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Harness Wetland Resources for Improved Livelihoods –Dr Dennison


  29 Juin      39        Téchnologie (909),

   

Accra, June 28, GNA-The Director of Coastal Sustainable Landscape Project (CSLP), Dr Steve Dennison has underscored the socio-economic values of wetland resources in the country.

He in this regard advised that depleted mangrove trees in wetland areas should consciously be restored to preserve their biological diversity.

Dr Dennison was speaking to the Ghana News Agency on the sidelines during a visit to the mangrove restoration site of the wetland at Anyanzinli in the Ellembelle District of the Western Region.

The project, which is being funded by USAID, and US Forest Service-Managed Intervention, is being implemented in the six coastal Districts of Western Region.

The communities are Ellembelle, Jomoro, Nzema-East, Ahanta-West, Shama and the Sekondi/Takoradi Metropolitan Assembly (STMA).

The project aims at promoting low emissions development in the Region by strengthening community-based natural resource management and monitoring.

Mr Dennison said the USAID had signed a-three-year contract with the communities but based on successes achieved in the initial phase, it had been extended to 2019.

He said the phase two of the project under the US government’s Feed the Future initiative was aimed at poverty reduction and increased resilience in the target communities through improved, natural resource management, livelihood diversification, value chain development and ecosystem restoration.

Dr Dennison commended the Greater Amanzule Community Conservation Committee for the zeal to nurse and nurture seeds for transplanting.

He realized the difficulty in restoring mangrove trees and appealed to them to make the project sustainable in the wetland zones.

The Monitoring, Evaluation and Communication Specialist of CSLP, Mr Richard Adupong said more than 2,000 hectares of wetlands have been covered in the six Districts of the Western Region.

Mr Adupong said as part of wetland conservation, more mangrove trees would be planted and entreated fish mongers to undertake re-planting exercise after felling down trees for firewood to smoke their fish.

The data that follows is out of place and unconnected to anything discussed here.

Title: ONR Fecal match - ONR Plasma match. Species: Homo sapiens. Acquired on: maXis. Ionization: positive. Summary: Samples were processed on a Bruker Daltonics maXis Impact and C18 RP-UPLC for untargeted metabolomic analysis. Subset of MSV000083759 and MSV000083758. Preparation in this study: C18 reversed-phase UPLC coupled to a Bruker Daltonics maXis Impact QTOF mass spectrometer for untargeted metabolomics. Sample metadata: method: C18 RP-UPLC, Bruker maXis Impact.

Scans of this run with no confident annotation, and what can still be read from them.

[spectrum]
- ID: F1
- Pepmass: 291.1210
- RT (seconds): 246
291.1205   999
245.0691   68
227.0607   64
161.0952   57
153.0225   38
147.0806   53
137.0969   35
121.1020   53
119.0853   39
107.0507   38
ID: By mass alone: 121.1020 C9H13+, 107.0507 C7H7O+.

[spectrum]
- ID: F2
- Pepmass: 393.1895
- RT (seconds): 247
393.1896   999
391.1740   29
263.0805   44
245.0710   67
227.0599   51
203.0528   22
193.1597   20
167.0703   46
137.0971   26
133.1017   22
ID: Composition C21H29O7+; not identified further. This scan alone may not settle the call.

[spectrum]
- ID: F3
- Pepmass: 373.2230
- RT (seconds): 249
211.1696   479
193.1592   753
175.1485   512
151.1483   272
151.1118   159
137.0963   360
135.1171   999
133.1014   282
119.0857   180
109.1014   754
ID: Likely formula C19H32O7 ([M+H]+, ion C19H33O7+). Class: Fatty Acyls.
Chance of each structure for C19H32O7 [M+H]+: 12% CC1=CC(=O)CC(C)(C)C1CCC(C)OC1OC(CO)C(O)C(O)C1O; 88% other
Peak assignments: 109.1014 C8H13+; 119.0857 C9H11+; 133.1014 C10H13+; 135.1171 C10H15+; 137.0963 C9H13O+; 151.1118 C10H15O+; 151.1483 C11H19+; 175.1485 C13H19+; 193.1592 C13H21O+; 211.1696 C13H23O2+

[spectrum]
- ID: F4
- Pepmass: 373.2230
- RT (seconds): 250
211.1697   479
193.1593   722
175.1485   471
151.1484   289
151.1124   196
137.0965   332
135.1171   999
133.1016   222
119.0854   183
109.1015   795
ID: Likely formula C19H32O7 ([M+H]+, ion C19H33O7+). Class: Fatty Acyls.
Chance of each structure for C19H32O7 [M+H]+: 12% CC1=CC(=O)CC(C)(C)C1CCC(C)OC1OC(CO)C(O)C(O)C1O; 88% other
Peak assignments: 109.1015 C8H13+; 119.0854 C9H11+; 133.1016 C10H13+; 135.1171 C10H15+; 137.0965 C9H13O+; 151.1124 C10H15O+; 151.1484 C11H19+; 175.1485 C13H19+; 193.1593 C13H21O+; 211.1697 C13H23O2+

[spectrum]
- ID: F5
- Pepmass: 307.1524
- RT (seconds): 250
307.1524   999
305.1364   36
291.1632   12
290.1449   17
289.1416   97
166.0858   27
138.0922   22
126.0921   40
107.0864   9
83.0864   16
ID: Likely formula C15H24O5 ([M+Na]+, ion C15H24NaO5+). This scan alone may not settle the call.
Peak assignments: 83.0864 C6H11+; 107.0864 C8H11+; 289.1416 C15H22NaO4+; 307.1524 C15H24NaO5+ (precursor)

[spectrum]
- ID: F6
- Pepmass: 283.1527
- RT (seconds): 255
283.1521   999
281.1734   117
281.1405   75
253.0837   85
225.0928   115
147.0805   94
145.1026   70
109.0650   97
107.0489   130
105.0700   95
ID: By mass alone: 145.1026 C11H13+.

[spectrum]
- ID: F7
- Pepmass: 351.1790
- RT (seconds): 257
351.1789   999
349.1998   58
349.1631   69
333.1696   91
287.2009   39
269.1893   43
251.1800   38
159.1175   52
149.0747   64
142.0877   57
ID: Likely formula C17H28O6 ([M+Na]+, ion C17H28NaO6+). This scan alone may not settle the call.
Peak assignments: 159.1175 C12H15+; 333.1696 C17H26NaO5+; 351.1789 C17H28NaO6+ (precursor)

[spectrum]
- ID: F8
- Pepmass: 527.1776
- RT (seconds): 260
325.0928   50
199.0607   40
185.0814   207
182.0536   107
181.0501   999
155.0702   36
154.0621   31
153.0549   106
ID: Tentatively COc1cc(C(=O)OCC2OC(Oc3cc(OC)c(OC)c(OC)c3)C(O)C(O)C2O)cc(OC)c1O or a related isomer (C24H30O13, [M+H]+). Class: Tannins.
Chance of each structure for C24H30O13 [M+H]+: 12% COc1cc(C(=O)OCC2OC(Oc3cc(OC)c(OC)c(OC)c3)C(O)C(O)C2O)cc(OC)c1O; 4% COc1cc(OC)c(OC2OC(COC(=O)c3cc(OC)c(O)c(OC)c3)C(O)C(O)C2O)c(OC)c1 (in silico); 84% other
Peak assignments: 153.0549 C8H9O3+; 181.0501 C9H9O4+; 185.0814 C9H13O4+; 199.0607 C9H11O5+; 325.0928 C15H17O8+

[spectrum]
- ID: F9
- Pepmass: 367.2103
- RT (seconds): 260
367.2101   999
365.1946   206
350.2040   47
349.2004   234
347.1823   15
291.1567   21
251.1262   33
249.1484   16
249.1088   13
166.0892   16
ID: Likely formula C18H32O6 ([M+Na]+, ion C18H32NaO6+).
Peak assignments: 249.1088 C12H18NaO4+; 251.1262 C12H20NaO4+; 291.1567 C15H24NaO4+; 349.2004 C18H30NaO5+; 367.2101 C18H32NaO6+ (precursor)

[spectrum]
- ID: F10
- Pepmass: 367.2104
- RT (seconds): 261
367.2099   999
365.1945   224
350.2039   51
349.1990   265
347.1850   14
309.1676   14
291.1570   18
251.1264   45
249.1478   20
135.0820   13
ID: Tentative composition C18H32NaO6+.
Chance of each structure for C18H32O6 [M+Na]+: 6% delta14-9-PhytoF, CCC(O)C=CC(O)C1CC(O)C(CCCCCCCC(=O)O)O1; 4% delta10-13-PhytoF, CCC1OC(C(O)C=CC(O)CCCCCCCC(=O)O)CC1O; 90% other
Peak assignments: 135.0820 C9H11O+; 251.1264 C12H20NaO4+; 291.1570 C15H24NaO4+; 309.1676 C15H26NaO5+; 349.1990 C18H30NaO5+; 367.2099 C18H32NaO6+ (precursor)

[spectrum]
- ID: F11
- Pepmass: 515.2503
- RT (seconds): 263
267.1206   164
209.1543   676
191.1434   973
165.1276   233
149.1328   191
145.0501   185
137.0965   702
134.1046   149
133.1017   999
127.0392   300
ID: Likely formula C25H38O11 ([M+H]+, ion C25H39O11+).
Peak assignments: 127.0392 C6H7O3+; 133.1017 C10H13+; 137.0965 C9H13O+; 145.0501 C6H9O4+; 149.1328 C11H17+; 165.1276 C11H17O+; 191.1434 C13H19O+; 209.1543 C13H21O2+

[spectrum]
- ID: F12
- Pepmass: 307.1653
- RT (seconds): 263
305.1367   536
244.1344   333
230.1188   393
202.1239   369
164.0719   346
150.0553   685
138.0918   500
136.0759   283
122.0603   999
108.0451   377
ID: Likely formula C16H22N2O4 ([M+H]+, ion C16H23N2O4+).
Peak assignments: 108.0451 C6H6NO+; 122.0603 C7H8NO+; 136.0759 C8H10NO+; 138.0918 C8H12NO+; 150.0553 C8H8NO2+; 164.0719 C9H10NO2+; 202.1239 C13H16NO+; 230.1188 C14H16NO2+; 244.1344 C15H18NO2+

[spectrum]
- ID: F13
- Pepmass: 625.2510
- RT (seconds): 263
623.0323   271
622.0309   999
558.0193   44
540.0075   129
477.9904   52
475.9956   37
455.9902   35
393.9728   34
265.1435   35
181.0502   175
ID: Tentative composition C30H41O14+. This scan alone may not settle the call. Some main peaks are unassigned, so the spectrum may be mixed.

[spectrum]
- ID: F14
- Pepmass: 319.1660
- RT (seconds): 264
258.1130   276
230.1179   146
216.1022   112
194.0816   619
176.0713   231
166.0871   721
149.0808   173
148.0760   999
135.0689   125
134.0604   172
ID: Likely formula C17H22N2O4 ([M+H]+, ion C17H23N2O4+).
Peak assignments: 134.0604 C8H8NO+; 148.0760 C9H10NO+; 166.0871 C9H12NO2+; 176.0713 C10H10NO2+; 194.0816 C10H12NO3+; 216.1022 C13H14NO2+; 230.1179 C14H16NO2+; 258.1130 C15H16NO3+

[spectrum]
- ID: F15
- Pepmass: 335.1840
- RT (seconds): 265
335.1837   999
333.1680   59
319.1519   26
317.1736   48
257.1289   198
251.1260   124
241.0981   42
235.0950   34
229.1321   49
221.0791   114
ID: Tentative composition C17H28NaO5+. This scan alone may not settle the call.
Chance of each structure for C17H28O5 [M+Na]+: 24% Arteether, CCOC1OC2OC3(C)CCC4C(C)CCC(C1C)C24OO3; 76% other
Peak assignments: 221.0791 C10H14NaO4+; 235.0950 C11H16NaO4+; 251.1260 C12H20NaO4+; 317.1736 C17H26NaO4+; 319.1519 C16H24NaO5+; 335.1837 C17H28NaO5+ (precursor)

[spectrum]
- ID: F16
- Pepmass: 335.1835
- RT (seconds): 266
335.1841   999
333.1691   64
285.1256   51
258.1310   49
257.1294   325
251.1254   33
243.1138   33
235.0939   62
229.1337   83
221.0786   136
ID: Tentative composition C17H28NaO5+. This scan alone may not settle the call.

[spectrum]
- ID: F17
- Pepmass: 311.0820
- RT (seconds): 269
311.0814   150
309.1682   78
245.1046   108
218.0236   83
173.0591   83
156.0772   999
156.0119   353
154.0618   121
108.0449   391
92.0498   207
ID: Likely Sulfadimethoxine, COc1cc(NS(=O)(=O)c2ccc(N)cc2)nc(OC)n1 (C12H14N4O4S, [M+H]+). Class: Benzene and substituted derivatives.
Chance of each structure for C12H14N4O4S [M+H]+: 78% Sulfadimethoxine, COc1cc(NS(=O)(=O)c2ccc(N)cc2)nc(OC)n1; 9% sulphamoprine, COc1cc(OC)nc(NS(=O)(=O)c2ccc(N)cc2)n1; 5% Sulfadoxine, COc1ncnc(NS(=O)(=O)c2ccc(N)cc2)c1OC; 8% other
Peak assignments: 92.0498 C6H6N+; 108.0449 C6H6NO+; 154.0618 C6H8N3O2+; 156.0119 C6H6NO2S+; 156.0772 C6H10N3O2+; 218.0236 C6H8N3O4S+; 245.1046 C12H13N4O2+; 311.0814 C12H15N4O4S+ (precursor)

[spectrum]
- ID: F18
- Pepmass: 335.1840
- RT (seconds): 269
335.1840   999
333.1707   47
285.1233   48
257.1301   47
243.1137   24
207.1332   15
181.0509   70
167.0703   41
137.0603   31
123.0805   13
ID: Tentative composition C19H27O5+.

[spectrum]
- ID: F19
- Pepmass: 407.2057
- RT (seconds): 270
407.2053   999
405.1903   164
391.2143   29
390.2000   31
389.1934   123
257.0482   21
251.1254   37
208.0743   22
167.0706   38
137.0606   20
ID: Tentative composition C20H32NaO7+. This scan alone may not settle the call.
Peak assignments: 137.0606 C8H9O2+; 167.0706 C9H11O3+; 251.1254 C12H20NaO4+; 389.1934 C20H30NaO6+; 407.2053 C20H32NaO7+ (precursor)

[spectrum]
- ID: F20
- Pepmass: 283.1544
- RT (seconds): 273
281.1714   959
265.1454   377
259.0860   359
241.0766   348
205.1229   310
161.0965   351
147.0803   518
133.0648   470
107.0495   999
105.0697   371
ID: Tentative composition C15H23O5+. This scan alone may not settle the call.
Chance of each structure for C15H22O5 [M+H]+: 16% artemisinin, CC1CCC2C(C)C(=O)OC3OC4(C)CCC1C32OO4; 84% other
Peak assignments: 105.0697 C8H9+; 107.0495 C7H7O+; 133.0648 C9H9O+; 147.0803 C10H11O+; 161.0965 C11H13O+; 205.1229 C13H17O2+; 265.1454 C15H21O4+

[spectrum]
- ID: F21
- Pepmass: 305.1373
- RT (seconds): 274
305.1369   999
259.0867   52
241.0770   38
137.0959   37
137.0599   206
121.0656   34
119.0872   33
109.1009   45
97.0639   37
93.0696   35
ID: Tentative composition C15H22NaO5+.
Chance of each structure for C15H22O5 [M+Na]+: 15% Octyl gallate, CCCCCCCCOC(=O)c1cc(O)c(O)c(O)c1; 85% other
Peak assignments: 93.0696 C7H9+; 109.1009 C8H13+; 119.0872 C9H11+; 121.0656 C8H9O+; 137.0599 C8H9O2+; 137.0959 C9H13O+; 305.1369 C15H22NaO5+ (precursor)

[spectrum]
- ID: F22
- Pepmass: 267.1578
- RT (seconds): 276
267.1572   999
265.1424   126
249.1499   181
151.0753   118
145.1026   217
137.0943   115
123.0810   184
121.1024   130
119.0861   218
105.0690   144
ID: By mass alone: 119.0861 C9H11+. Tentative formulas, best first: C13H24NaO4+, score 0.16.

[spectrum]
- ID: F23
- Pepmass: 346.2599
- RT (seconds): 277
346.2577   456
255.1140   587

To this end, « fishing communities must not forget the link between the wetland and the sea since wetland produces fish for the sea so when it is depleted it would lead to a low catch in the sea ».

He pointed out that wetland conservation served as a breeding ground for fish species, and also helps to sequester a lot of carbon more than the normal trees.

« Wetlands also have the potential to check flooding as the rain water percolates and absorbed underground, » he added.

Mr Adupong explained that wetlands served as nursery and spongy areas for commercially important coastal fishes and pelagic fish species and shell fish.

The Chairman of Greater Amanzule Community Conservation Committee, Mr Mac Kwofie Donald bemoaned the indiscriminate felling of trees in the wetlands, which resulted in the shortage of fish in the wetlands and by extension, the sea.

He said about 45 communities under his jurisdiction started the transplanting of seedlings in degraded areas in the wetlands some four to five months ago with 303 seedlings.

He said members of the Committee needed life jackets to swim in the river to pick the seeds for nursery and also appealed for tricycles to help convey the seeds from the river to the nursery site.

GNA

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